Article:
Final Score: Orioles 10, A's 3
Everything you need to go about today's game can be summed up by describing two pitches, one to each team.
The first was to J.J. Hardy leading off the 2nd with the Orioles leading 2-1. Sonny Gray, pitching in front of family and friends for the first time, threw a 2-strike "chase" curve down and away well off the plate, and Hardy chased it. Somehow able to make contact, Hardy blooped it to RF and after charging it Reddick laid back to play it on a hop.
Only this hop was no ordinary one: The ball kicked, quite literally, at a 90 degree angle towards CF allowing Hardy to turn a swinging strikeout into a double. That started a 3-run inning that gave Baltimore a 5-1 lead. Considering that the 2 runs off of Gray in the 1st came on two soft singles and a single away from the shift, this pretty typified Gray's short afternoon (3.1 IP, 8hits, 6 ER): Sure he made a few bad, or wide, pitches, but he could have had a heck of a lot better fortune.
However, Scott Feldman was anything but sharp, opening the game by walking Coco Crisp and balking him to 2B and eventually allowing an RBI single to Alberto Callaspo. The A's loaded the bases against Feldman with 2 outs in the 3rd, at which point Feldman had already thrown 73 pitches in 2.2 IP. In a 5-1 game, Seth Smith represented the tying run with Feldman on the ropes. What did the formerly patient, formerly dangerous Smith do? He swung at the first pitch and he popped it up to shallow LF.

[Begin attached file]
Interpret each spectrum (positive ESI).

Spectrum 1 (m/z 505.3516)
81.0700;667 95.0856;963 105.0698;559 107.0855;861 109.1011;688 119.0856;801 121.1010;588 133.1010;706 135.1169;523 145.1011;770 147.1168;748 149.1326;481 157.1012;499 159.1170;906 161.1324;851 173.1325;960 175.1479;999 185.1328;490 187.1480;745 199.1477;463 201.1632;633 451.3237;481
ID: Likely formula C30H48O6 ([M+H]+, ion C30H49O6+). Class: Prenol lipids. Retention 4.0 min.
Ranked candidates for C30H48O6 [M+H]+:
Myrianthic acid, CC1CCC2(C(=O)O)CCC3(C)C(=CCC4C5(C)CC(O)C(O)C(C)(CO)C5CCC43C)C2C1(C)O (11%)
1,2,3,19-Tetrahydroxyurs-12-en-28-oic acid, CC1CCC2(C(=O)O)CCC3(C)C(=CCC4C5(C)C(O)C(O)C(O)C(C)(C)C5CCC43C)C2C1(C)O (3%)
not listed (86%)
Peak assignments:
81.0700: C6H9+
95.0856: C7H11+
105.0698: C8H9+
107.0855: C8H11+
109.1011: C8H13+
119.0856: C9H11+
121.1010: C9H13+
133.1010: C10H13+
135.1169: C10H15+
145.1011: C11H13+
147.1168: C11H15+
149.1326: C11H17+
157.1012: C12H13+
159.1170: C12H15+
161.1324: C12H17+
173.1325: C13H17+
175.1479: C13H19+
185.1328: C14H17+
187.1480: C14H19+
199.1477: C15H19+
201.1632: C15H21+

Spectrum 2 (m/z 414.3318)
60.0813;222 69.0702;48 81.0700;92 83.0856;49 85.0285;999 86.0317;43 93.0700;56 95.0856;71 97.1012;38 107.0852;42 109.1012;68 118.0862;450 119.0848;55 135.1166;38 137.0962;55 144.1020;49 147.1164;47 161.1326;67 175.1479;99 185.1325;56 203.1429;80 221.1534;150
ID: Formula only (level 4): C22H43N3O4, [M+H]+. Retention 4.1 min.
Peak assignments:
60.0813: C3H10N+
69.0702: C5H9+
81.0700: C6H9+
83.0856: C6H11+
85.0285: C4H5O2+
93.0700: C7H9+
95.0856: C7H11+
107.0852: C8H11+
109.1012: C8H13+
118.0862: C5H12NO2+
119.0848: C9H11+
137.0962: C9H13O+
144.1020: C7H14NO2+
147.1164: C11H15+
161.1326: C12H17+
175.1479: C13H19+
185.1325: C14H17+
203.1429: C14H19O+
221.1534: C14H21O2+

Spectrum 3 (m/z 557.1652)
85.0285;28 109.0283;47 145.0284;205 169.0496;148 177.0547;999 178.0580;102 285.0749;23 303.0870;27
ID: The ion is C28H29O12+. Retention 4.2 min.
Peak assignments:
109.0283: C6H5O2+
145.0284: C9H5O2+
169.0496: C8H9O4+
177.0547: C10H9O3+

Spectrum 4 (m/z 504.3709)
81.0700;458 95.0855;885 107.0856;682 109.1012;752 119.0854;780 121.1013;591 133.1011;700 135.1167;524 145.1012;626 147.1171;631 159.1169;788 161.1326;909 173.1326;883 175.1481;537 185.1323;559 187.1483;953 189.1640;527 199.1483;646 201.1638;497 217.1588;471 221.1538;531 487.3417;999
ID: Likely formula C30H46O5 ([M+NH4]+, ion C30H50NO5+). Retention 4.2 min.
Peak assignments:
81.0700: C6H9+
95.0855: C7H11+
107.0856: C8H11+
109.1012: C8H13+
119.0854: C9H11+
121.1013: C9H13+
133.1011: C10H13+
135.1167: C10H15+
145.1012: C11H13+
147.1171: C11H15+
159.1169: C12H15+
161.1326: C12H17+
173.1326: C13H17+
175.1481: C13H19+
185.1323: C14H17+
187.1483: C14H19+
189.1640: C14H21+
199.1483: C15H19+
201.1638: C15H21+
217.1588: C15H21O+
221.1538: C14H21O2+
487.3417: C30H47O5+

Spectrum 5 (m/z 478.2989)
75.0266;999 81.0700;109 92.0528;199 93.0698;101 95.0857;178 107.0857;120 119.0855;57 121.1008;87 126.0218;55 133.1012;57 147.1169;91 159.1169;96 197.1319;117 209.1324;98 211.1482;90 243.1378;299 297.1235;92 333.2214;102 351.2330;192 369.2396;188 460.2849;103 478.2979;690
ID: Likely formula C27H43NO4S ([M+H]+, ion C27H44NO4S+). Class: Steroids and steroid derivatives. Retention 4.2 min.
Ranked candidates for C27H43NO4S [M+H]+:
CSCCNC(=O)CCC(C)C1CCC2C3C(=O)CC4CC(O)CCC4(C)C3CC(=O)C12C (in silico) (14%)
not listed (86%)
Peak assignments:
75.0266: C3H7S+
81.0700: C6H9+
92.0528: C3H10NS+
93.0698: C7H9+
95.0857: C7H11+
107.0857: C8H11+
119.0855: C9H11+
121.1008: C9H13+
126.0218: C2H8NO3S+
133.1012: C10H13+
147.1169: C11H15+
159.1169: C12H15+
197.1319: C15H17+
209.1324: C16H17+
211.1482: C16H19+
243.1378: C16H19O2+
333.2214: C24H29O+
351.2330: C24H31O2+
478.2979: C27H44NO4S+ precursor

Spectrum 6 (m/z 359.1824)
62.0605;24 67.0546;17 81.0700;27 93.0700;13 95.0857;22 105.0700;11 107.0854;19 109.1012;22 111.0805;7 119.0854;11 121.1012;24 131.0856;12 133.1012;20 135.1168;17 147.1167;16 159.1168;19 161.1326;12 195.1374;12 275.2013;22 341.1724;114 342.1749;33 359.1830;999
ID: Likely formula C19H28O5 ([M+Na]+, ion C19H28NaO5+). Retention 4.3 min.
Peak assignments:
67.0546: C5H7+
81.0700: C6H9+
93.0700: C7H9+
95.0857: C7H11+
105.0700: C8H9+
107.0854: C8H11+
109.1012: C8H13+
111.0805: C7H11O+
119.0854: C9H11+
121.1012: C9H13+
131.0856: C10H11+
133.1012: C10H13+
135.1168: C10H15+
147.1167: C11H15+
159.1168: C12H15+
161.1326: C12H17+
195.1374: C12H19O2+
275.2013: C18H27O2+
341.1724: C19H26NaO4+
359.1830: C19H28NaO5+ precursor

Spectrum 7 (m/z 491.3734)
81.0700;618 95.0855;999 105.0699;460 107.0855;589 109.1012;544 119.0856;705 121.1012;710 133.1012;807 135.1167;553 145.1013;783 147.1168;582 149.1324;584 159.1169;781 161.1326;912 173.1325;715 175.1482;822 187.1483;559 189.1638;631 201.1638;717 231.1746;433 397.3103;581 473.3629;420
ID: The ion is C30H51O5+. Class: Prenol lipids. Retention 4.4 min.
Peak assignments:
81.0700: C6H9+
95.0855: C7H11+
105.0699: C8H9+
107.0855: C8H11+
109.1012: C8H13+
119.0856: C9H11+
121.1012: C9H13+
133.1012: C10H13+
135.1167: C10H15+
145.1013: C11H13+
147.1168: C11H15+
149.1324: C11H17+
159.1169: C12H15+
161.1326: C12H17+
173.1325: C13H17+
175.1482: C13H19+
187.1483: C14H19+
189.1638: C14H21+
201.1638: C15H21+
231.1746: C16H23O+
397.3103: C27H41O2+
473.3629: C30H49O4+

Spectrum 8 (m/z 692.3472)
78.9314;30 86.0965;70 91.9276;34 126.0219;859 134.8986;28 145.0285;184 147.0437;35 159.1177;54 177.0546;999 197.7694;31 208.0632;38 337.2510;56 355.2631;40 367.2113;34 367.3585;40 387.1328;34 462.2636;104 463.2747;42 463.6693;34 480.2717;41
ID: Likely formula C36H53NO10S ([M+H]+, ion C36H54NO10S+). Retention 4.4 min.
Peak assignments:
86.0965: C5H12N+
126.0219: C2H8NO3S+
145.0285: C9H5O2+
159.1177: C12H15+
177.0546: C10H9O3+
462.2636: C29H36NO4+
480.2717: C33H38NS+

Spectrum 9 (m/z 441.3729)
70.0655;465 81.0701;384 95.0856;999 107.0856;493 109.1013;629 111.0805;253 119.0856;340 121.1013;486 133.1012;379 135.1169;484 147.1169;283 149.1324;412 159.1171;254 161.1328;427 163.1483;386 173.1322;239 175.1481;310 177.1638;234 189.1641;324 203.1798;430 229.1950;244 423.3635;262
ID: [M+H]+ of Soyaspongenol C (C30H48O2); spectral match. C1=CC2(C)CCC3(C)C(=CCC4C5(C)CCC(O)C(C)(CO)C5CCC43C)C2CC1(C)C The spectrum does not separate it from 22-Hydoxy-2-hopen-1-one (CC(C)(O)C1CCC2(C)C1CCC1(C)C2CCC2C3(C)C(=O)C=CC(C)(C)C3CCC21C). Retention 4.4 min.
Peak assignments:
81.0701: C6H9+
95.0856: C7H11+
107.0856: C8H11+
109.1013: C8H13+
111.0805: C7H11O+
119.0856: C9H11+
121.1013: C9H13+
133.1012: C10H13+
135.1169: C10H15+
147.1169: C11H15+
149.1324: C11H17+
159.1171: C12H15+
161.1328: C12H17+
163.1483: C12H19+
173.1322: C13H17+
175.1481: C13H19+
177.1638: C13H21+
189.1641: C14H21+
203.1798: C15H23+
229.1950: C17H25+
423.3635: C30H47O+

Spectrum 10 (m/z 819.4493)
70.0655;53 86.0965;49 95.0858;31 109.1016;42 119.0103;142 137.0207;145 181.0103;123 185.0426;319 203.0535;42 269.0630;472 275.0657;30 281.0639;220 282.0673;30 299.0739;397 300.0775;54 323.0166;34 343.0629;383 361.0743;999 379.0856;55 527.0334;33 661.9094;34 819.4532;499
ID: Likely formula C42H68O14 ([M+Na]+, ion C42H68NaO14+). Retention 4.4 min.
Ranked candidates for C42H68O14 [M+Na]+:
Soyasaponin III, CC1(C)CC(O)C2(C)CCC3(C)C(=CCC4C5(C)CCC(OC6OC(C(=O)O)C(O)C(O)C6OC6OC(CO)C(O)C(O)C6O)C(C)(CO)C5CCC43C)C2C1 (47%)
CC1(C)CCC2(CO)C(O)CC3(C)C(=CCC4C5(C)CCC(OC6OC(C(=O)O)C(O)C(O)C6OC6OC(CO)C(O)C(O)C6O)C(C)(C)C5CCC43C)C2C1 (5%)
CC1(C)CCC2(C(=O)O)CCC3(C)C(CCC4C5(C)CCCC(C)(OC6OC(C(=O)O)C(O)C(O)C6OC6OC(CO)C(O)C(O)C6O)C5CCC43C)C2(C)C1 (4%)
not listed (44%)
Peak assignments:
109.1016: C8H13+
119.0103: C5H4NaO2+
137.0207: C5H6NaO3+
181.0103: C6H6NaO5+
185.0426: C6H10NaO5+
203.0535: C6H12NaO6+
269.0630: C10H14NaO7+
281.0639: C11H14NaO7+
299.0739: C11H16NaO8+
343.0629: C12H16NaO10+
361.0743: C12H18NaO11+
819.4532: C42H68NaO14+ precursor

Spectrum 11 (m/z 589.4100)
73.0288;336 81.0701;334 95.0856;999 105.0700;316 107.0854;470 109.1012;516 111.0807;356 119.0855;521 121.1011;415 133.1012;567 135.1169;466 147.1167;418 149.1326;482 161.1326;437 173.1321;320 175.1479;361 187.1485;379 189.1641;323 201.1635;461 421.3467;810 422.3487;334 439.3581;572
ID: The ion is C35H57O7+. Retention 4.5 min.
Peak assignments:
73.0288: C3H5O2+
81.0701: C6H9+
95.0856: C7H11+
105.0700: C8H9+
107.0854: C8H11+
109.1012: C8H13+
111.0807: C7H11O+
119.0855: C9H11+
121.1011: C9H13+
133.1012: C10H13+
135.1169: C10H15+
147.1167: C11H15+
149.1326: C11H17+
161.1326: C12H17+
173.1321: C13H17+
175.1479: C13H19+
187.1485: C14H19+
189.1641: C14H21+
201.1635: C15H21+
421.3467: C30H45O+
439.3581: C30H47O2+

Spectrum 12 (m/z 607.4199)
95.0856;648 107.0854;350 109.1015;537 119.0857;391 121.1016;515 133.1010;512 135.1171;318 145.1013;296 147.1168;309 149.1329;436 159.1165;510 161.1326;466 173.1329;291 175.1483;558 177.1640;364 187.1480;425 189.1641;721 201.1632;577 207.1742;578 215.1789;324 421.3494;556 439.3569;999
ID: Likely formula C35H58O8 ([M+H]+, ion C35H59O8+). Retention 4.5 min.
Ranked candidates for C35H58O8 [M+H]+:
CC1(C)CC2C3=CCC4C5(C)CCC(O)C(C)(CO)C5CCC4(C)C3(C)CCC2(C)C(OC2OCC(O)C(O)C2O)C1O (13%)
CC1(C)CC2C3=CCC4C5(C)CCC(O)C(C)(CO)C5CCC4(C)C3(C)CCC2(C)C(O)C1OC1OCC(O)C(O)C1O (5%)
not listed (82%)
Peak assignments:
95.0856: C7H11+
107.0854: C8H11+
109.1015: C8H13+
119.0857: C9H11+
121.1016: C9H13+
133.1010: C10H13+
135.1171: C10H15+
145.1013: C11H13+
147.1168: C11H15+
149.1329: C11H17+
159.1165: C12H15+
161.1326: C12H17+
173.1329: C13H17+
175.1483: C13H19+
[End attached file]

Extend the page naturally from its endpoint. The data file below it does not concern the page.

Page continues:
In the end, Feldman was charged with just 1 run in 5 IP even though he walked 4, threw 102 pitches, and just wasn't all that good overall. What was good was the Orioles' ability to execute with runners on base. Of the first 10 outs they made, 3 of them were sacrifice flies. In contrast, the A's were just 1 for 7 with RISP, including Smith's key AB and Josh Donaldson's back-breaking 5-4-3 DP after Crisp and Lowrie led off the 5th with singles. Donaldson did, however, have the courtesy to bomb a 2-run HR in the 8th to bring the A's closer at 7-3 -- before Pat Neshek served up a couple homerun balls in the 8th (Markakis, solo and McLouth, 2-run bomb) to return the game to blowout status.
Meanwhile, to complete the pitching-clutch hitting-injury trifecta of suck, Josh Reddick left the game in the 6th due to the wrist pain he is attempting to play through and you have to wonder, with rosters expanding next Sunday anyway, whether the A's might feel it is finally time to call up Michael Choice. Choice is batting .298.384/.442 (.827 OPS) for the River Cats.
Ahead comes a big 72-hour test to say the least. Heading to Detroit for a 4-game series to face the top scoring team in the league, and about to face ERA leader Anibal Sanchez, A's-and-usually-everyone killer Justin Verlander, Doug Fister, and 19-1 Max Scherzer, the first 3 A's pitchers to throw in the series figure to be A.J. Griffin, Tommy Milone, and Dan Straily. Hey, who knows -- maybe Mike Rouse will go 3 for 3 and maybe Micah Bowie will get the win. But right now, in the division race they trail and the "2nd wild card" race they lead, it's time to go into survival mode because the next 3 days are going to be David vs. Goliath on a lot of levels and if the A's can stay with the Tigers these next few days they can probably stay with anyone.